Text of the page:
Wednesday, July 11, 2012

Classy Rielle

I never thought I would defend Rielle Hunter and call her “classy,” but I guess today is the day.  In other news, I saw some pigs flying around earlier today.

Anyway, let me start by saying that there is nothing amusing to me about adultery.  One little affair has the potential to cause so much pain to so many people.  I don’t even generally enjoy movies that have an affair as a plot device, although I suspect I am in the minority from such hits as Closer.  This affair is no exception.  I will not be buying Ms. Hunter’s book to find out “What Really Happened.”  I already know the answer to that – what really happened is that some guy with political aspirations cheated on his wife and fathered a beautiful little girl.  No other details are needed to understand that he caused his family a lot of very public pain; as such, nothing else is terribly relevant.
Ok, now that that’s out of the way, check this out:

And now, the commentary:

“Her lack of self-awareness would make her a great Bravo star.”

Is that so?  Let’s think about this.  That story itself has been very public for a while.  She is not revealing anything new by her “tell-all” book.  She may think she is, and she apparently really wants to tell us all her perspective.  As much as I have no interest myself, I know I don’t speak for everyone.  I can’t blame her for wanting to put her side out there.  In fact, she raises a valid point – her baby girl is completely innocent and yet she will suffer because of her parents’ abominable behavior.  I certainly understand Ms. Hunter’s motivations in defending her daughter:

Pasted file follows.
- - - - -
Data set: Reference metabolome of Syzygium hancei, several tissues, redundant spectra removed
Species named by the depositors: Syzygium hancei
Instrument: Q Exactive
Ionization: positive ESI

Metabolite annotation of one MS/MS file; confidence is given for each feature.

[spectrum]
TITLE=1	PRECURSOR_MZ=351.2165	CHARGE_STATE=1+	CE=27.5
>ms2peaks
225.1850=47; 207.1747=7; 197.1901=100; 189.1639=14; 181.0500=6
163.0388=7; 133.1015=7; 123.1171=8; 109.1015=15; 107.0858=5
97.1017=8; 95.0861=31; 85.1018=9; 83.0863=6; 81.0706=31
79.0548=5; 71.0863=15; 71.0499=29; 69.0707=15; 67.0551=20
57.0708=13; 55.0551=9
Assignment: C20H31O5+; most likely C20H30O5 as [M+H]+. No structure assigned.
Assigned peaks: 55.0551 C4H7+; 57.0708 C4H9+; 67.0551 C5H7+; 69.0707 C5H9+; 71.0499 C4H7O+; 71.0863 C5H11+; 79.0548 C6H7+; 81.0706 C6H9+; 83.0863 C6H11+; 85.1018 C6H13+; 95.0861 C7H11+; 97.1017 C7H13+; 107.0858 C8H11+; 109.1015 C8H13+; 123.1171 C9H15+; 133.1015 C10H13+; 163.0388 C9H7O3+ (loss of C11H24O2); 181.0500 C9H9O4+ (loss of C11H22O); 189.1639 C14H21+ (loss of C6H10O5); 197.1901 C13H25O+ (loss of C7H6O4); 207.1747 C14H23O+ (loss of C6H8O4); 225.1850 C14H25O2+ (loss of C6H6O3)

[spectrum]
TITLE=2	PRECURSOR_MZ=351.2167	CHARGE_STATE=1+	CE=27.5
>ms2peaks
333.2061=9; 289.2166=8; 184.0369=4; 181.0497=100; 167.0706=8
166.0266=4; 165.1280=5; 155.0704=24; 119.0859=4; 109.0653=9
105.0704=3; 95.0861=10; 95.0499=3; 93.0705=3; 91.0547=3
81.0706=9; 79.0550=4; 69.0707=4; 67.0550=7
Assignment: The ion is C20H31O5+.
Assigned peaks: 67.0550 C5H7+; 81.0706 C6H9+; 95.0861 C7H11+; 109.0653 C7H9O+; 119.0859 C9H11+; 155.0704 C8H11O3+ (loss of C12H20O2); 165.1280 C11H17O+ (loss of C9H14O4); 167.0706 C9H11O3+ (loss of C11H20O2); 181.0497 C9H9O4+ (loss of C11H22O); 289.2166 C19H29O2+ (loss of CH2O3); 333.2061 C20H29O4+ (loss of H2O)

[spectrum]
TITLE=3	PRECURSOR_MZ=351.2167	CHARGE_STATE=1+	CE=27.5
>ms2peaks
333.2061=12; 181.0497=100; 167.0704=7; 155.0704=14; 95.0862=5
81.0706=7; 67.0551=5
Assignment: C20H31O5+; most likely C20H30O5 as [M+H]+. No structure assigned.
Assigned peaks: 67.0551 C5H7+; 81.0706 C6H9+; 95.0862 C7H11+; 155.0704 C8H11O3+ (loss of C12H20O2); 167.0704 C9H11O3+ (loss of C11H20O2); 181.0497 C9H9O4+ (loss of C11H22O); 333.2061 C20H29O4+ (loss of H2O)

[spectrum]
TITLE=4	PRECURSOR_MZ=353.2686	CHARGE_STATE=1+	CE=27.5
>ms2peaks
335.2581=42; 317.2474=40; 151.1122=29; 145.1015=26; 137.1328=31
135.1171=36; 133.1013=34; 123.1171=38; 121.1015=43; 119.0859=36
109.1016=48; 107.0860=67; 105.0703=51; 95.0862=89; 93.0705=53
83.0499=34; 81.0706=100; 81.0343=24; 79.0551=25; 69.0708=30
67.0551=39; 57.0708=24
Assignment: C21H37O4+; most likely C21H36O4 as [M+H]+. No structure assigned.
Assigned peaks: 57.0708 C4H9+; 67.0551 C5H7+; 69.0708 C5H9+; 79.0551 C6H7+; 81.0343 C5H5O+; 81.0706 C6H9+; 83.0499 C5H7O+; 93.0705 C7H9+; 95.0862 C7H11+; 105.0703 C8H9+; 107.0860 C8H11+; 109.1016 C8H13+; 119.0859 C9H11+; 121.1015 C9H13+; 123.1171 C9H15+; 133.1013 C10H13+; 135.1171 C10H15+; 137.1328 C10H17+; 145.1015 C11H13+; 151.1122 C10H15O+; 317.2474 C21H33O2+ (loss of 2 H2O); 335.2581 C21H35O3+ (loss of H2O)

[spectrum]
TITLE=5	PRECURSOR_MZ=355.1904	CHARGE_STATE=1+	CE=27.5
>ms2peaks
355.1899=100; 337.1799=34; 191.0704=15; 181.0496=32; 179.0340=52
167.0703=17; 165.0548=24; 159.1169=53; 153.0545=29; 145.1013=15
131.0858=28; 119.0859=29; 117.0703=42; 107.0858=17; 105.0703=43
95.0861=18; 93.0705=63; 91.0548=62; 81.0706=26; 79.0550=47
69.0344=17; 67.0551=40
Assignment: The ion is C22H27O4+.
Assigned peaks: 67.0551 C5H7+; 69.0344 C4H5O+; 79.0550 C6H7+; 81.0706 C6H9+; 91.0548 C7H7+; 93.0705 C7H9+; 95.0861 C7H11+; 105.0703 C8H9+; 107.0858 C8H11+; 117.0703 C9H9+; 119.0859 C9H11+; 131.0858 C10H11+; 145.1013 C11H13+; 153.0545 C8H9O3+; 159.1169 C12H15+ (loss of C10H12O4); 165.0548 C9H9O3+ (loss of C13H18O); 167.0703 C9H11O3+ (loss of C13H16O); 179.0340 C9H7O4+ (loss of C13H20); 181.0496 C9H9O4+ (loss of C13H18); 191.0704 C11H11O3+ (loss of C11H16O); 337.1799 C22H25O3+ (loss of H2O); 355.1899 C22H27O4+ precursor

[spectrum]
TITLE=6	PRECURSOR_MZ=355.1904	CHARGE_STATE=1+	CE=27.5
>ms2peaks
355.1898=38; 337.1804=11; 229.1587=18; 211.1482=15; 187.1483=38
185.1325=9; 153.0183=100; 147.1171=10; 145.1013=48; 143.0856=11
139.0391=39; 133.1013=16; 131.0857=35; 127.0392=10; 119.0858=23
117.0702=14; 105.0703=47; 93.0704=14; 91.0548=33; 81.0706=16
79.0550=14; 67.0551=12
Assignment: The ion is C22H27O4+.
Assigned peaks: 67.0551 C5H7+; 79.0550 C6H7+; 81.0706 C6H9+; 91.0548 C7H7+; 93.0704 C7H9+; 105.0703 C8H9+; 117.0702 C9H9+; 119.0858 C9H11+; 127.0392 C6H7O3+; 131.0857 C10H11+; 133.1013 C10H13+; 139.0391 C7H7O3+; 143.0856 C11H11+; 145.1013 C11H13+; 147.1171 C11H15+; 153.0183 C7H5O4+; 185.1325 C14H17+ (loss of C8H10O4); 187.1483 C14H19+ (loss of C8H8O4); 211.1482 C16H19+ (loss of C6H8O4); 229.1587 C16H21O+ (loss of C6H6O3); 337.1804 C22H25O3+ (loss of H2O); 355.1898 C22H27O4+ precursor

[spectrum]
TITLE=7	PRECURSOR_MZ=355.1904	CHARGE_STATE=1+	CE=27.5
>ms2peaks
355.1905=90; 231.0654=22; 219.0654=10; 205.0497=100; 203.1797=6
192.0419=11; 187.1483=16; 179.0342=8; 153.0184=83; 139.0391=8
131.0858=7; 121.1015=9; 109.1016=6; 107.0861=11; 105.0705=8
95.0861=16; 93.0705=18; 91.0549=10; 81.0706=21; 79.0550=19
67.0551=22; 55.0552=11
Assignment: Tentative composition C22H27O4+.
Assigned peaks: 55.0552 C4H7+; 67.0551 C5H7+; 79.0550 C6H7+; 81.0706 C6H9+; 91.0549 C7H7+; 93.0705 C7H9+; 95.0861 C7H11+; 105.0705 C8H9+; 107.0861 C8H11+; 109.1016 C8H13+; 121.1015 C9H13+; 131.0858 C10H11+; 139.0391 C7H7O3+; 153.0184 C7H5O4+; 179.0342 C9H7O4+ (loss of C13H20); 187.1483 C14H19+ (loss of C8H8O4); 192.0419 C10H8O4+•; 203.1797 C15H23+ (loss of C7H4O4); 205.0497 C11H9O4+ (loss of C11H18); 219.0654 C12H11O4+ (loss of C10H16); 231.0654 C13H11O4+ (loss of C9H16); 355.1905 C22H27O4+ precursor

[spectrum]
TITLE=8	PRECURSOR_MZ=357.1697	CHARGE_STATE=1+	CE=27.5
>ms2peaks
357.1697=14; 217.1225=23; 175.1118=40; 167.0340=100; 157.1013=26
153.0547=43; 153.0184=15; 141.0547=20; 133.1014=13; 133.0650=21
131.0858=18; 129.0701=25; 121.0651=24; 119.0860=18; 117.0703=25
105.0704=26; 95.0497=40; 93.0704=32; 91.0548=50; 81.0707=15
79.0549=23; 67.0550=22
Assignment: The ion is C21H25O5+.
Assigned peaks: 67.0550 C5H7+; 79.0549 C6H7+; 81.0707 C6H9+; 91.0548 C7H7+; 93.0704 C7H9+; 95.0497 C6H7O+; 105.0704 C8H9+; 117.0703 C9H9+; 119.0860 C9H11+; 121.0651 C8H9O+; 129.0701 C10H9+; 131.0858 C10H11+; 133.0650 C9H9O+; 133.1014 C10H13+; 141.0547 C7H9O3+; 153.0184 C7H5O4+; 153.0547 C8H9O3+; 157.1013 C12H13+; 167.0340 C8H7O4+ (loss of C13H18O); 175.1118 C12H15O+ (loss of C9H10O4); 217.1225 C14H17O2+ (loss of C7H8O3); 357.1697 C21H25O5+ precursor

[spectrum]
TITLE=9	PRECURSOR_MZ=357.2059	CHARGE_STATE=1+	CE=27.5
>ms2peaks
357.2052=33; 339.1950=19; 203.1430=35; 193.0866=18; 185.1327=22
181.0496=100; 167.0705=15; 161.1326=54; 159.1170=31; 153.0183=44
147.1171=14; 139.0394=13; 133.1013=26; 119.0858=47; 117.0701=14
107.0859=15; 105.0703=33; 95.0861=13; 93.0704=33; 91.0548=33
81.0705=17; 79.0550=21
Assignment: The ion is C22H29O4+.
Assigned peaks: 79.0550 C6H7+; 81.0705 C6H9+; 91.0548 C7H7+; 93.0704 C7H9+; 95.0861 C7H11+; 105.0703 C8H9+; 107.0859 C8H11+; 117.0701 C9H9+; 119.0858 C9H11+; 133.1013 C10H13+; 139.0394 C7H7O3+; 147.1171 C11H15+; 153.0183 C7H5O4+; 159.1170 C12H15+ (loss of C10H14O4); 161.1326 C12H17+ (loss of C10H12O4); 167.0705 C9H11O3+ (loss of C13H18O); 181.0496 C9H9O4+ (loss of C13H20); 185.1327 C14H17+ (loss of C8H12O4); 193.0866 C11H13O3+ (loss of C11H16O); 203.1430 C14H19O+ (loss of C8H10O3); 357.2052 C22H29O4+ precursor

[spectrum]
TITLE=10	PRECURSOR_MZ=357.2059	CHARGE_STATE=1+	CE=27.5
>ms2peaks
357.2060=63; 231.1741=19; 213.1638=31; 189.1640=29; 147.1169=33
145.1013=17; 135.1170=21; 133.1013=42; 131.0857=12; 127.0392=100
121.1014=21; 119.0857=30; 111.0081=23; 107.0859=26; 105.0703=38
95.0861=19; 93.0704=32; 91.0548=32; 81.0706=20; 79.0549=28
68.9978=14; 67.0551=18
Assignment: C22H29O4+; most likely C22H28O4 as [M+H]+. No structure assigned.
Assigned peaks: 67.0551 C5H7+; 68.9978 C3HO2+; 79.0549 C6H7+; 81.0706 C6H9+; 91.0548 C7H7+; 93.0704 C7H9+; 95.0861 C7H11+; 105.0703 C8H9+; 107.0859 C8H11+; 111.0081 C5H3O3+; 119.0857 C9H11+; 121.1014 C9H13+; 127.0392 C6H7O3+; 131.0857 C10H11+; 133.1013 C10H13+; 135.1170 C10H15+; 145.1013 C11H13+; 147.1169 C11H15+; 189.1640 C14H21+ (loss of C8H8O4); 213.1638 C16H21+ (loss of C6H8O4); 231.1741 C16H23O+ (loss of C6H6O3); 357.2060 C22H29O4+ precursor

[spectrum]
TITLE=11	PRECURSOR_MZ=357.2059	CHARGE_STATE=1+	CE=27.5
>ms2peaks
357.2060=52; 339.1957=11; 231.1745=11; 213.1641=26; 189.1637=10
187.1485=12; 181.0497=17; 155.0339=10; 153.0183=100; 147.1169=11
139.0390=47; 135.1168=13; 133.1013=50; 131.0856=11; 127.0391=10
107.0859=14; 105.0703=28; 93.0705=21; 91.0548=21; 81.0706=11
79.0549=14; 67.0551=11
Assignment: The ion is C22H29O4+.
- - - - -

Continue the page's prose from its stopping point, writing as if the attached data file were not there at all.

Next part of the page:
“People make judgments based upon misinformation, and my daughter goes to school with those people.  Those parents have judgments about her mother … and my daughter interacts with those people, so I think that she has a right to have it in the public domain.”

Now, I am not a mind-reader, so I am not in a position to know to what extent (if any) Ms. Rielle’s motivations have a self-interested component.  But since I’m not a mind-reader, I’m going to proceed with the presumption of good faith, and not go down this road any further.

So, the question from this video is – is everything about everyone’s lives is somehow public because of one very public incident?  That’s ridiculous, but that’s what the interviewers are trying to pull out of Ms. Hunter.  Ms. Hunter, for her part, is very clear: the story itself is public, but as far as anything outside that story, “you are not entitled to that.” 

But the interviewer is not be deterred!  “I’m trying to get a straight answer on things that I see as completely in conflict.”  She gave you the straight answer several times – “that time period is very public.”  The fact that you are struggling with her straight answer being anything other than what you want to hear is not her problem.
And she holds firm.  Good for her.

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